“I like to pick my own produce, but if I have to fight with eight people over a fricking avocado, maybe I should be hiring someone to do it for me,” one Whole Foods shopper told Bloomberg recently.

Asked about what some customers are viewing as a degraded in-store shopping experience at Whole Foods stores, Landry cited a new Whole Foods delivery-only warehouse in Brooklyn, NY as an example of an alternative way the company is trying to fulfill delivery demand. But she said the new delivery warehouse model is too new to say if it will be expanded.

“It’s not necessarily a model that we’re going to replicate everywhere, but it’s something that we want to learn about and we want to see what the impact to the business overall is, so it’s something that we’re looking at closely,” she said.

Watch the full interview with Amazon’s Landry here.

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Trump’s constant attacks on Kristen Welker show he doesn’t expect the debate to go well



Typically, debates present an opportunity for political candidates who are losing their races to make up ground on the frontrunner. President Donald Trump, however, is not your typical come-from-behind candidate.

That’s why in the lead-up to Thursday’s second and final debate between Trump and Democratic nominee Joe Biden, Trump has preemptively attacked moderator Kristen Welker of NBC almost every day. That’s why his campaign has made such a big fuss over the debate topics and the addition of a mute button designed at making the debate more watchable than the first one was thanks to Trump’s antics. And that’s why they’ve seemed to be spinning a bad showing before the debate has even happened.

With the national polls showing Biden’s lead over Trump holding steady at 9 percentage points or more (though battleground polling is tighter), Thursday’s debate is the last chance Trump will have to try and make his case before a large, nationwide TV audience. But the campaign itself doesn’t seem to be projecting much confidence it’ll go better for him than his widely panned performance in the first debate, when he incessantly interrupted Biden and went on rants that required full immersion in Hannityworld to understand.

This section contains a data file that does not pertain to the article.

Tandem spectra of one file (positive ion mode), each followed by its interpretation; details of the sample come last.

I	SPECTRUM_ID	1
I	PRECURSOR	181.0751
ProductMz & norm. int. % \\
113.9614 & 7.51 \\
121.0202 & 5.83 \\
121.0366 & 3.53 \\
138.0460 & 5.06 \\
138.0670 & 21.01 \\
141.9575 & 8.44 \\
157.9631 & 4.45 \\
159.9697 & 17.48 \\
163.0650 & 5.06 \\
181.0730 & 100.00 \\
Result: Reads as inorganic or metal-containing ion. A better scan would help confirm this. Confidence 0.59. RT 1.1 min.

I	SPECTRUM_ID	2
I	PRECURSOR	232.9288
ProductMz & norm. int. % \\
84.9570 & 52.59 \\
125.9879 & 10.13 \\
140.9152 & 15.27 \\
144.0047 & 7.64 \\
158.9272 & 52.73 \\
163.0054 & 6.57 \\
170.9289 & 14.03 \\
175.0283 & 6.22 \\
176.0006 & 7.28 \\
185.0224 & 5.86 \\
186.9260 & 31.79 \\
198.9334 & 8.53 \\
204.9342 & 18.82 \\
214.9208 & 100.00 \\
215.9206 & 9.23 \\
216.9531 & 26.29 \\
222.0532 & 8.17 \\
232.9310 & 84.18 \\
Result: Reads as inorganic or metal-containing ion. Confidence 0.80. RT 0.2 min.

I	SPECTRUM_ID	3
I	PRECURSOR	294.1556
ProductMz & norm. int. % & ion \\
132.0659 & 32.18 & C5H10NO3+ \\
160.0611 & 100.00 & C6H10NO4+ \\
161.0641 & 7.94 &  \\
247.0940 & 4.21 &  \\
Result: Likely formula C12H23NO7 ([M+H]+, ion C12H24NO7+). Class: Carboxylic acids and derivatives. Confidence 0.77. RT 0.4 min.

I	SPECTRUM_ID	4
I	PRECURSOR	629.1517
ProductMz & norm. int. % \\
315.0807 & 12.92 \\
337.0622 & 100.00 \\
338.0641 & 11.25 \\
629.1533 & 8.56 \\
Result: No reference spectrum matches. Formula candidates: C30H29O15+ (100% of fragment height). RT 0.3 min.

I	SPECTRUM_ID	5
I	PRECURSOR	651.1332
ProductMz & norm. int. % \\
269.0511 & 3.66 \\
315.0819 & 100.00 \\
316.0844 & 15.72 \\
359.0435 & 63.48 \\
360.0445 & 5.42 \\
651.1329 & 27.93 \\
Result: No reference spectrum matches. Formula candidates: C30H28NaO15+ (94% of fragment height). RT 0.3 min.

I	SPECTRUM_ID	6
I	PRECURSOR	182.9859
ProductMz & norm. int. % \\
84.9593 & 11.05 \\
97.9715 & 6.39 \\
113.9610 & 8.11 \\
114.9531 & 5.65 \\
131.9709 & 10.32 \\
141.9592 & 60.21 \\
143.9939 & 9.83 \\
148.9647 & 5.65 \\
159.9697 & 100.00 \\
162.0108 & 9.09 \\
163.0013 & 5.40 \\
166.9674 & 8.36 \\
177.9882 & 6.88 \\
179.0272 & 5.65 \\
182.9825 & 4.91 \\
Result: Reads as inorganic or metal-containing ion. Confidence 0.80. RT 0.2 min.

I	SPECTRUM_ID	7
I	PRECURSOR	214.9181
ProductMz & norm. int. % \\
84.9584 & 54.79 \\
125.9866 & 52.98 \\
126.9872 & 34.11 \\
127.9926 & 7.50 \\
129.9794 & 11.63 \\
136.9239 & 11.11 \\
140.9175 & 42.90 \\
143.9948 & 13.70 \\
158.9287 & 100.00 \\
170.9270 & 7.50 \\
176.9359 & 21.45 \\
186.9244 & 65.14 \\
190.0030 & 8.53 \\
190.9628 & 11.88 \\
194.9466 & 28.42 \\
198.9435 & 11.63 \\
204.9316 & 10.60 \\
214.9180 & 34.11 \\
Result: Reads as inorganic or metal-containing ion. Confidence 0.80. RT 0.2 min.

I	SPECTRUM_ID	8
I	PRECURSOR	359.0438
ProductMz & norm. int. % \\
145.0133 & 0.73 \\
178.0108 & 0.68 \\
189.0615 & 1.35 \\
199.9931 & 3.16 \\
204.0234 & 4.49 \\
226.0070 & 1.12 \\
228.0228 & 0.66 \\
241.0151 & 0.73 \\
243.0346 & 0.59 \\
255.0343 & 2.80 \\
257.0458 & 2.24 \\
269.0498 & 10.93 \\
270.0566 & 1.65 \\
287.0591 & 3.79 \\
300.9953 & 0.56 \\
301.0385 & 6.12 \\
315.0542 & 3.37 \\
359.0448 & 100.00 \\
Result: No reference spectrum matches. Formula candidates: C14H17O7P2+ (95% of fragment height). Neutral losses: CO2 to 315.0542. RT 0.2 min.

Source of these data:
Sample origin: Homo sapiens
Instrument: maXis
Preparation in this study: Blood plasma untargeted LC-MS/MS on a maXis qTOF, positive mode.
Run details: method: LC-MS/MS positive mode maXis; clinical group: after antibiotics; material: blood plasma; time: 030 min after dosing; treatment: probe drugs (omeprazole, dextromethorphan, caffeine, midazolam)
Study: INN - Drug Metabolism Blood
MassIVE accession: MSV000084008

Trump has spent a week bashing Kristen Welker for very flimsy reasons

Kristen Welker is a well respected White House reporter known for asking Trump and other administration officials tough but fair and respectful questions. Nonetheless, Trump has spent much of the past week trying to paint her as a far-left radical who is conspiring with Biden to hurt him.

“She’s extraordinarily unfair,” Trump said of Welker during a rally in Wisconsin on October 17, lumping her with another NBC employee, Savannah Guthrie, who did an effective job grilling him during a town hall event the night before.

Then, on October 19, Trump described Welker as “a radical left Democrat, or whatever she is.” During a rally later that day in Arizona he falsely accused Welker of deleting her Twitter account, adding that she’s been “screaming questions at me for a long time. She’s no good.” (Welker hasn’t donated to Democrats and isn’t affiliated with any party.)

Trump’s attacks on Welker continued through a Fox & Friends interview on Tuesday, when he described her as “far worse than Scully” (Steve Scully of C-SPAN was supposed to moderate the second presidential debate, but it was canceled following Trump’s coronavirus diagnosis).

In comments illustrative of the contempt he holds for any member of the media who dares to not treat him with kid gloves, Trump went on to attack Guthrie and Chris Wallace of Fox News, who moderated the first presidential debate.